Serena Williams' least favorite rule made another appearance in a Grand Slam late Friday night at the Australian Open.
It took place in the opening game of the fifth set between Bernard Tomic and Alexander Dolgopolov. The young Aussie was serving for the game when Dolgopolov hit a scoop forehand that sailed toward the baseline. Tomic returned the shot, then got out of his defensive crouch, raised his racquet, looked at the chair umpire and relaxed his body, clearly signaling for a challenge. His call went unheeded and Dolgopolov, distracted by the gesture, hit a loopy forehand that went wide.
Dolgopolov immediately argued that Tomic called for a challenge and, if he didn't, the gesture should have been ruled a hindrance. The chair disagreed and the Russian went on to lose the final set, 6-2.
[Profanity warning (rhymes with "gritty") at the 0:44 mark of the video.]
"I looked at the ref, but I didn't say a thing, I continued to play," Tomic said after the match. "In my mind, I didn't challenge."
Is Tomic heeding the old Seinfeld mantra that "it's not a lie if you believe it?" His intentions couldn't have been more clear. If the raising of the racquet wasn't enough, the fact that Tomic stood up and started walking away from the point left little room for interpretation.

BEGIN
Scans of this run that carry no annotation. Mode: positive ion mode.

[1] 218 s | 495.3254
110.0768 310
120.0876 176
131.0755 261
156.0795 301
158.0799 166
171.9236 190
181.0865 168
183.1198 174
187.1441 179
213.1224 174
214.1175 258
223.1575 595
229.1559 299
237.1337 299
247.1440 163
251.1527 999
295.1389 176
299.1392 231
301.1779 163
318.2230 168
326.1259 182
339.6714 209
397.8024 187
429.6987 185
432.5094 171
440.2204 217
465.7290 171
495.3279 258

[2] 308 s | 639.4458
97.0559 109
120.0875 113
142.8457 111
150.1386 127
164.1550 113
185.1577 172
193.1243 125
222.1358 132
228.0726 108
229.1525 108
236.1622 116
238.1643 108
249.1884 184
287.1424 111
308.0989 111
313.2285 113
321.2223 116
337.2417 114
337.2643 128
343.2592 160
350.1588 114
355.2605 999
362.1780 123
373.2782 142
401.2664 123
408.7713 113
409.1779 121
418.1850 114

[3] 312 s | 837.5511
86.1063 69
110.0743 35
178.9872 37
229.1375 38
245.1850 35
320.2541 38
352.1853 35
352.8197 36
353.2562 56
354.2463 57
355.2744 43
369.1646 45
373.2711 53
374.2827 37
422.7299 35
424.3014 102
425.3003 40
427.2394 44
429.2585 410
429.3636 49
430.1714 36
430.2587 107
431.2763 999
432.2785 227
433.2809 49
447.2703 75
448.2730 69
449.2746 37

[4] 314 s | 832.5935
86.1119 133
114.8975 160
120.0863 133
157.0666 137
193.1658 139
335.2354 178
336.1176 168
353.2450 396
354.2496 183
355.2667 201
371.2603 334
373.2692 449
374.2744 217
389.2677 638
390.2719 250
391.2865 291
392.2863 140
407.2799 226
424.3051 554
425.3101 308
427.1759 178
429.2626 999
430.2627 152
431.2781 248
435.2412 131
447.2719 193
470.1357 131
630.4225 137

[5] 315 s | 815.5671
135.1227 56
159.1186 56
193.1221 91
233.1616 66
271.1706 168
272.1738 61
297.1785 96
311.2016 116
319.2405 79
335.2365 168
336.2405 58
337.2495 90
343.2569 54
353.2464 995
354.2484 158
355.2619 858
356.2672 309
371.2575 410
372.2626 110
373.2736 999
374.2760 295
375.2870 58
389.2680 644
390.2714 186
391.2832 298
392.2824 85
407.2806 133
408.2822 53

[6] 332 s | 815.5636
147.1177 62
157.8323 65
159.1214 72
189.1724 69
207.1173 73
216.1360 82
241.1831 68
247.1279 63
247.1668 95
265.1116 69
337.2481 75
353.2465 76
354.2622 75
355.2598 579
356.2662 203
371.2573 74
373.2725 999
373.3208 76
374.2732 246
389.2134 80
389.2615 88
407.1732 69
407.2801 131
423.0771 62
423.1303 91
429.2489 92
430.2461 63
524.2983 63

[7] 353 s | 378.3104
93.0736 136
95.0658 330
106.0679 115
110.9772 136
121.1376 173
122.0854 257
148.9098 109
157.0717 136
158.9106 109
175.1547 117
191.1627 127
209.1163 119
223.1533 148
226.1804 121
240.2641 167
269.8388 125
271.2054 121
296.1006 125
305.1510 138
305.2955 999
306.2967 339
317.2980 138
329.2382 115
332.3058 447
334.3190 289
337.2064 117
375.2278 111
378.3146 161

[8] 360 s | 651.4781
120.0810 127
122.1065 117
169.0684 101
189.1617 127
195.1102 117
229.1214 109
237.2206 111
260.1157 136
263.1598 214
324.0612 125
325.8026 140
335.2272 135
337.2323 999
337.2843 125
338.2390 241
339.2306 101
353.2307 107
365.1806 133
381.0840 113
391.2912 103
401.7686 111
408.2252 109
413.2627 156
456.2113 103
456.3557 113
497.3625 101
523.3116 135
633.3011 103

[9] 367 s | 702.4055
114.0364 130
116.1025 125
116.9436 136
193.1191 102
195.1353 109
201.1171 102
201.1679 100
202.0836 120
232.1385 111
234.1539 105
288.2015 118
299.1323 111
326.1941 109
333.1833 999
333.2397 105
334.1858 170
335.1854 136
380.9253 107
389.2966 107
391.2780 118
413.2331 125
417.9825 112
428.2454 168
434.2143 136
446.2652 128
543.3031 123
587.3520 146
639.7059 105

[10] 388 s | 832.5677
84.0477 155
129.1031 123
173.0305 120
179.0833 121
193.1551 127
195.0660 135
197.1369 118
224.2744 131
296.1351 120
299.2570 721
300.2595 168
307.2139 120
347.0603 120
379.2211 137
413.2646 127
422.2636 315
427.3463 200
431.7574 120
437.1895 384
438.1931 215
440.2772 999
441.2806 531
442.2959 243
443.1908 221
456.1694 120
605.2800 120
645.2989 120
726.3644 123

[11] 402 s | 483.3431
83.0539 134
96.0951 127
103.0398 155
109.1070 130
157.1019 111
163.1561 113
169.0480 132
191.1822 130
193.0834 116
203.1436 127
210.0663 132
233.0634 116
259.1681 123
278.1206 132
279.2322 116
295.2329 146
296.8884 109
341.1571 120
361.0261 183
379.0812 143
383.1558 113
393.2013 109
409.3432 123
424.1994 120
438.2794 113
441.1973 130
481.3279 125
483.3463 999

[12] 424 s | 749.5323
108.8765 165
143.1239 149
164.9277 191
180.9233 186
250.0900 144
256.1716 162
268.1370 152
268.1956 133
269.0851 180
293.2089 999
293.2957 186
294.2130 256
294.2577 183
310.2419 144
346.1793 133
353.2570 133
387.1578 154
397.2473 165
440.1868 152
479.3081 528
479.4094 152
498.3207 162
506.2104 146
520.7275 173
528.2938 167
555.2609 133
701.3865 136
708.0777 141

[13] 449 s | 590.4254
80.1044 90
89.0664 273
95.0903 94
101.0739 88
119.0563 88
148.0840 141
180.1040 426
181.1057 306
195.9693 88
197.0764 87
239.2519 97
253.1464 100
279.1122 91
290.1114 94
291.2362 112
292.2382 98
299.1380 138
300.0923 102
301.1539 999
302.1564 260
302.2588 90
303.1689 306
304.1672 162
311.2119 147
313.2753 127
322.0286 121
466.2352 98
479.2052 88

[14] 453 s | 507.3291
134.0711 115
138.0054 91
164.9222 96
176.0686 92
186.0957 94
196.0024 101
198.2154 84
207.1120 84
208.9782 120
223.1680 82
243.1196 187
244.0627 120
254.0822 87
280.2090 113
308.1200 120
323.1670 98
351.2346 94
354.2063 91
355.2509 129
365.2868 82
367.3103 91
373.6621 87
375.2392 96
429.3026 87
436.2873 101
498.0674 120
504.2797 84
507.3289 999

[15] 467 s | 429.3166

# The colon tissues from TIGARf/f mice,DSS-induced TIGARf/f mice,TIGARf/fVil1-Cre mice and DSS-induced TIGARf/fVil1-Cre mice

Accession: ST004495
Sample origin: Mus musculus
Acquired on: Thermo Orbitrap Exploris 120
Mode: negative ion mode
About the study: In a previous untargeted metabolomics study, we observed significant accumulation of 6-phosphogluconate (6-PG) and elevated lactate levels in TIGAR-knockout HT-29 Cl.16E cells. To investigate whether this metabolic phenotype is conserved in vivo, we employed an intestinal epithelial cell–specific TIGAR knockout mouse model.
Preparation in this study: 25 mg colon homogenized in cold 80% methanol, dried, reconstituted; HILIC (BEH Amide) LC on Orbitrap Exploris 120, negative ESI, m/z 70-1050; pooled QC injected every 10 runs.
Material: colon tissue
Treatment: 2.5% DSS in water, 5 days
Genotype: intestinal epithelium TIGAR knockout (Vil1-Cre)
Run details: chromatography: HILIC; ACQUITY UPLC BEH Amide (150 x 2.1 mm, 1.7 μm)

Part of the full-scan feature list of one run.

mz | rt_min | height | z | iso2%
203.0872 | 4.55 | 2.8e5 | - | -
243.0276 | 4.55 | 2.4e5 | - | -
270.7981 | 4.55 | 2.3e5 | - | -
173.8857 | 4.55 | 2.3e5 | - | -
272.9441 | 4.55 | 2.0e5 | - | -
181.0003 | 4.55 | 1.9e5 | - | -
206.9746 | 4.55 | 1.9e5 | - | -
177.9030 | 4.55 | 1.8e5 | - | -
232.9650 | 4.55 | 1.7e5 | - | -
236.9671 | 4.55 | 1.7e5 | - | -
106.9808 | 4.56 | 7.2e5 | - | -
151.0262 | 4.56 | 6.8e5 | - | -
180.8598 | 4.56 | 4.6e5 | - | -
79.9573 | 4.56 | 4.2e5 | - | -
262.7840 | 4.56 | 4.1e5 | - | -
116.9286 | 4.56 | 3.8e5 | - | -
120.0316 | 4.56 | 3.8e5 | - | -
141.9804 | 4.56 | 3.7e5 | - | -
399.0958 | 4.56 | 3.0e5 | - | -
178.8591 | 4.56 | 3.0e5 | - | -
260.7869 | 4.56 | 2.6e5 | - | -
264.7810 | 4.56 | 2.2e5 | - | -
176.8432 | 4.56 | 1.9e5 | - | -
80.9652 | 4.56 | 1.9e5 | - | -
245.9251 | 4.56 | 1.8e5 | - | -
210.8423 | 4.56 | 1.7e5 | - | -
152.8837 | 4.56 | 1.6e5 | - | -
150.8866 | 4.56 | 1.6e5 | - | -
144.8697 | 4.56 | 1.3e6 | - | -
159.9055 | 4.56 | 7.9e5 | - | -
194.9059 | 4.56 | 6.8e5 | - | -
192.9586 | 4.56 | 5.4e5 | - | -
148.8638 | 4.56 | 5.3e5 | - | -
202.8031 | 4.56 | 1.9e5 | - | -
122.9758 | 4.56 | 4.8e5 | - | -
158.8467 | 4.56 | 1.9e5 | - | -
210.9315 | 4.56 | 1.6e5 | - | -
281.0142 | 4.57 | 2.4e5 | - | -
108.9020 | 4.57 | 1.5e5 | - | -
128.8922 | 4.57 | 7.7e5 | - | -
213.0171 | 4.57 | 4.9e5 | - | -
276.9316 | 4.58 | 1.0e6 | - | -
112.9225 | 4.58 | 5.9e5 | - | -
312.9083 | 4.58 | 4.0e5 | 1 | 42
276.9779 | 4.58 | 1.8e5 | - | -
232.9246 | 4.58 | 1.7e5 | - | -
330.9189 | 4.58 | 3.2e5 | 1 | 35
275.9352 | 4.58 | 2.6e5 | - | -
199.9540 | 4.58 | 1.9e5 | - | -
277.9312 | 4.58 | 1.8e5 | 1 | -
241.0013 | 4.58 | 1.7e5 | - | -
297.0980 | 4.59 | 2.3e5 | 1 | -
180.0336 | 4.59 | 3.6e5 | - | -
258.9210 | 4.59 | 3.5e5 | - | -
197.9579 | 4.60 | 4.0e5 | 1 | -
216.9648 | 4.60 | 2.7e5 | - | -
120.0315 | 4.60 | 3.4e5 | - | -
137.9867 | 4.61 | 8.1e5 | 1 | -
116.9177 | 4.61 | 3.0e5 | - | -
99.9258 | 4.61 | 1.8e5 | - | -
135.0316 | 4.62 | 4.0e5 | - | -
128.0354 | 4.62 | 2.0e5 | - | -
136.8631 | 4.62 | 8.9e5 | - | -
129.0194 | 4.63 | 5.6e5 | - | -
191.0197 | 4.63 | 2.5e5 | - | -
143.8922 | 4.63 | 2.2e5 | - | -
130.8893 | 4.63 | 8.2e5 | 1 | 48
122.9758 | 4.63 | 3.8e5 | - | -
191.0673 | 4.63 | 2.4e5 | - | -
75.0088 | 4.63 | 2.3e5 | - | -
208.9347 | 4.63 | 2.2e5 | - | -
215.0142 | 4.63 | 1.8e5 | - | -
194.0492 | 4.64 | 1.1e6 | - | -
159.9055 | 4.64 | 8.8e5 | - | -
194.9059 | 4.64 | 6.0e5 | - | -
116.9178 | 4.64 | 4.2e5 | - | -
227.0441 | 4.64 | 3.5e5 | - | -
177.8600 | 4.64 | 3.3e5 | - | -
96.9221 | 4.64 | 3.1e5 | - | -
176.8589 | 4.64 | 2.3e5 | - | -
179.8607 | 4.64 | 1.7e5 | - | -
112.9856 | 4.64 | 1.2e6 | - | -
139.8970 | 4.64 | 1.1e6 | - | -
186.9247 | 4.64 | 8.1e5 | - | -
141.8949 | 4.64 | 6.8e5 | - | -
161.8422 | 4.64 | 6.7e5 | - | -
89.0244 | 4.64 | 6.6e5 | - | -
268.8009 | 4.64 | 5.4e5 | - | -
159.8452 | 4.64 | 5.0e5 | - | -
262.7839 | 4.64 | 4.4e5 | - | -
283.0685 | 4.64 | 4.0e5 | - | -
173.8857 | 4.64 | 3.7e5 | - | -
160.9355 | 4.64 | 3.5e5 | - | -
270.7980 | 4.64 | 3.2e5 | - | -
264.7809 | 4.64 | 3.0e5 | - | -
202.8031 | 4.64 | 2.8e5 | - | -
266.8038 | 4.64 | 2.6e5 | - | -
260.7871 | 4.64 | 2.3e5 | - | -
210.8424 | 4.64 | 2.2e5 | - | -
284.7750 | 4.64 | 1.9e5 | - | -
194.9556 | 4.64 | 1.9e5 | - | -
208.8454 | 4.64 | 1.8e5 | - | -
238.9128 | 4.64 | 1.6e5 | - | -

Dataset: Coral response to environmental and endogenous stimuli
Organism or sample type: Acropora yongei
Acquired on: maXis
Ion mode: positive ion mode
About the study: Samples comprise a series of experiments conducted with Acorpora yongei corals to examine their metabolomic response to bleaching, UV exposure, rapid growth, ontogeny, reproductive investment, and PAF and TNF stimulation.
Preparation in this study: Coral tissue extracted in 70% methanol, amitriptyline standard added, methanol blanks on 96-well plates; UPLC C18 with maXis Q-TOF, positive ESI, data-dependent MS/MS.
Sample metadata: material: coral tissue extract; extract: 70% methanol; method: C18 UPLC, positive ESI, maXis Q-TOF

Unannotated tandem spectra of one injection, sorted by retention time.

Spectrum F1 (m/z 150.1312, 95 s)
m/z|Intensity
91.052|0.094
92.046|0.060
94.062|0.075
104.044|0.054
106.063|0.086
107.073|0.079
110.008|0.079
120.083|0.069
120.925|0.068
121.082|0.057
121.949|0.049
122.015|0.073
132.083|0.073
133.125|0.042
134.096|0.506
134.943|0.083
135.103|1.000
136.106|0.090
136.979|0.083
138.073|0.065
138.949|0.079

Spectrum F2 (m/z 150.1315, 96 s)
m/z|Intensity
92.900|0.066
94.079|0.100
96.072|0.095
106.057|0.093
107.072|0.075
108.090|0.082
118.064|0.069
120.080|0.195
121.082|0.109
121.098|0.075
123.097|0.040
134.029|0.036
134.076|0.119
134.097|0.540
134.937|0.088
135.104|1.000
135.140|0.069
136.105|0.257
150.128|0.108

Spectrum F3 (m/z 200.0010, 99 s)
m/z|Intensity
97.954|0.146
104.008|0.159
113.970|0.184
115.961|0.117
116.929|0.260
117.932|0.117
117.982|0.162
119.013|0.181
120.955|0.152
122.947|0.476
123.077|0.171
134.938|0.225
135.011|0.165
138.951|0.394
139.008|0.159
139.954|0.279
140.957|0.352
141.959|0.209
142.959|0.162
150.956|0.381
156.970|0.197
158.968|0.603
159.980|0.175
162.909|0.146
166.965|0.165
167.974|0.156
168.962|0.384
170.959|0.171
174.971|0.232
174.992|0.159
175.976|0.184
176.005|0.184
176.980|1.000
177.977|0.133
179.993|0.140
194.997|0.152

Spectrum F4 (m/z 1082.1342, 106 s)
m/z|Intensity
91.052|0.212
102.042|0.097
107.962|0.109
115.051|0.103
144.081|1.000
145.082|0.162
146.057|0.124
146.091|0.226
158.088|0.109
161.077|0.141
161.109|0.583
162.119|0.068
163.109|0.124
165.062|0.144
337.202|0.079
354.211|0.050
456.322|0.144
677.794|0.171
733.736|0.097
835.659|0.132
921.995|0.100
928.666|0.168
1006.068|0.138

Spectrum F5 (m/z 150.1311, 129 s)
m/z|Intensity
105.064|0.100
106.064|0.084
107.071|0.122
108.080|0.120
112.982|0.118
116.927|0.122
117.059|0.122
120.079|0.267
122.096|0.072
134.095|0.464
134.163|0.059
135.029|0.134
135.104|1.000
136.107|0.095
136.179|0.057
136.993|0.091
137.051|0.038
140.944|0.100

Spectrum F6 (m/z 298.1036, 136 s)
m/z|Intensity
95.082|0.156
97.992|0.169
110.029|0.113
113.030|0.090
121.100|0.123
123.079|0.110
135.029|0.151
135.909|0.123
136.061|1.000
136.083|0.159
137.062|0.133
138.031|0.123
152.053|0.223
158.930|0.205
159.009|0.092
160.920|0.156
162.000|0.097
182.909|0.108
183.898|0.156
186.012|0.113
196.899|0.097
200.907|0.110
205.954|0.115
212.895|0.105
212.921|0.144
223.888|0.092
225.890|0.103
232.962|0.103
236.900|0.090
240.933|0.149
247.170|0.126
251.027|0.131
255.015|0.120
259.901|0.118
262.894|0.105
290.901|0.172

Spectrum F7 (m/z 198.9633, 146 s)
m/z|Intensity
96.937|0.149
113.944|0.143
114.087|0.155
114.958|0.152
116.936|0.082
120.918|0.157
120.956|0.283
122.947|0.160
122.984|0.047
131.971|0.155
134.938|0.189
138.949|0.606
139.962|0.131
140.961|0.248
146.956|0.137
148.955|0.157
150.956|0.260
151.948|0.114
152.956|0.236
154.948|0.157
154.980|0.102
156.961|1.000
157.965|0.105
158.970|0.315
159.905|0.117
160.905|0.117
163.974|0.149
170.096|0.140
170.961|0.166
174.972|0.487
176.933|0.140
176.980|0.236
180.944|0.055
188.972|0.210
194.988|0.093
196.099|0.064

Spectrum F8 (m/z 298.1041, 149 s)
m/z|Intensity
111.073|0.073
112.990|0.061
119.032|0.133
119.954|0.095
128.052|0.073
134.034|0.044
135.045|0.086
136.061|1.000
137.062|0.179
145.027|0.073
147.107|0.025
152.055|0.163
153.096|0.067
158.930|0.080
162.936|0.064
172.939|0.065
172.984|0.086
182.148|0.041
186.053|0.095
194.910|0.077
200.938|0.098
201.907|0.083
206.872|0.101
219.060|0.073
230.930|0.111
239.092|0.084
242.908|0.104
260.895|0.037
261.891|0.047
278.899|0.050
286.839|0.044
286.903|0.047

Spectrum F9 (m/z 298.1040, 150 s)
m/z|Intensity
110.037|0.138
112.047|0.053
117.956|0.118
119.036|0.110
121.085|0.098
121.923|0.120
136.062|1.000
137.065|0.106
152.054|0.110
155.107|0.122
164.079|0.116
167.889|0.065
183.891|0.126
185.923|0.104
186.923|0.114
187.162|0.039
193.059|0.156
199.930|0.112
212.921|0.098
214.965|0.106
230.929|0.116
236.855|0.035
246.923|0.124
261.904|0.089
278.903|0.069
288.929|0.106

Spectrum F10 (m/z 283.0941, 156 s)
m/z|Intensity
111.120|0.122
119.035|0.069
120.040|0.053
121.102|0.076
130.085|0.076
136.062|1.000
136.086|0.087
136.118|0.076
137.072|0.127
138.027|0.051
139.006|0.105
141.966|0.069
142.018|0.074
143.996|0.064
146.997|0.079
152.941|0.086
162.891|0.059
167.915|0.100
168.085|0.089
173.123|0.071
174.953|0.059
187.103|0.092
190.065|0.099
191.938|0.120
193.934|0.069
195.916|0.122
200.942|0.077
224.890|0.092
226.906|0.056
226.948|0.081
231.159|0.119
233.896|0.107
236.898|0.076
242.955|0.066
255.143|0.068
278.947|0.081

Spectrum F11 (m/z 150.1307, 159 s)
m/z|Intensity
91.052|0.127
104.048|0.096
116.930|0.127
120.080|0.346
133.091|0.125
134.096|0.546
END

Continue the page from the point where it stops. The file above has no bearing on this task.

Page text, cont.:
His actions were more of a hindrance than Serena's "come on!" was at the US Open. In that circumstance, Sam Stosur wasn't getting to Serena's winner regardless of what she did. Tomic essentially halted the point by raising his racquet. For the chair to miss such an easy call was another appalling error in a tournament that's been filled with them.
Tomic doesn't get a free pass in this, he made the motion and then hid behind a favorable ruling. His lack of sportsmanship is understandable though. Tomic is a 19-year-old playing in front of a partisan crowd in a nation in that's turned him into the next great hope. He's a kid who made a bad decision in a tense moment. The chair umpire has no such excuse.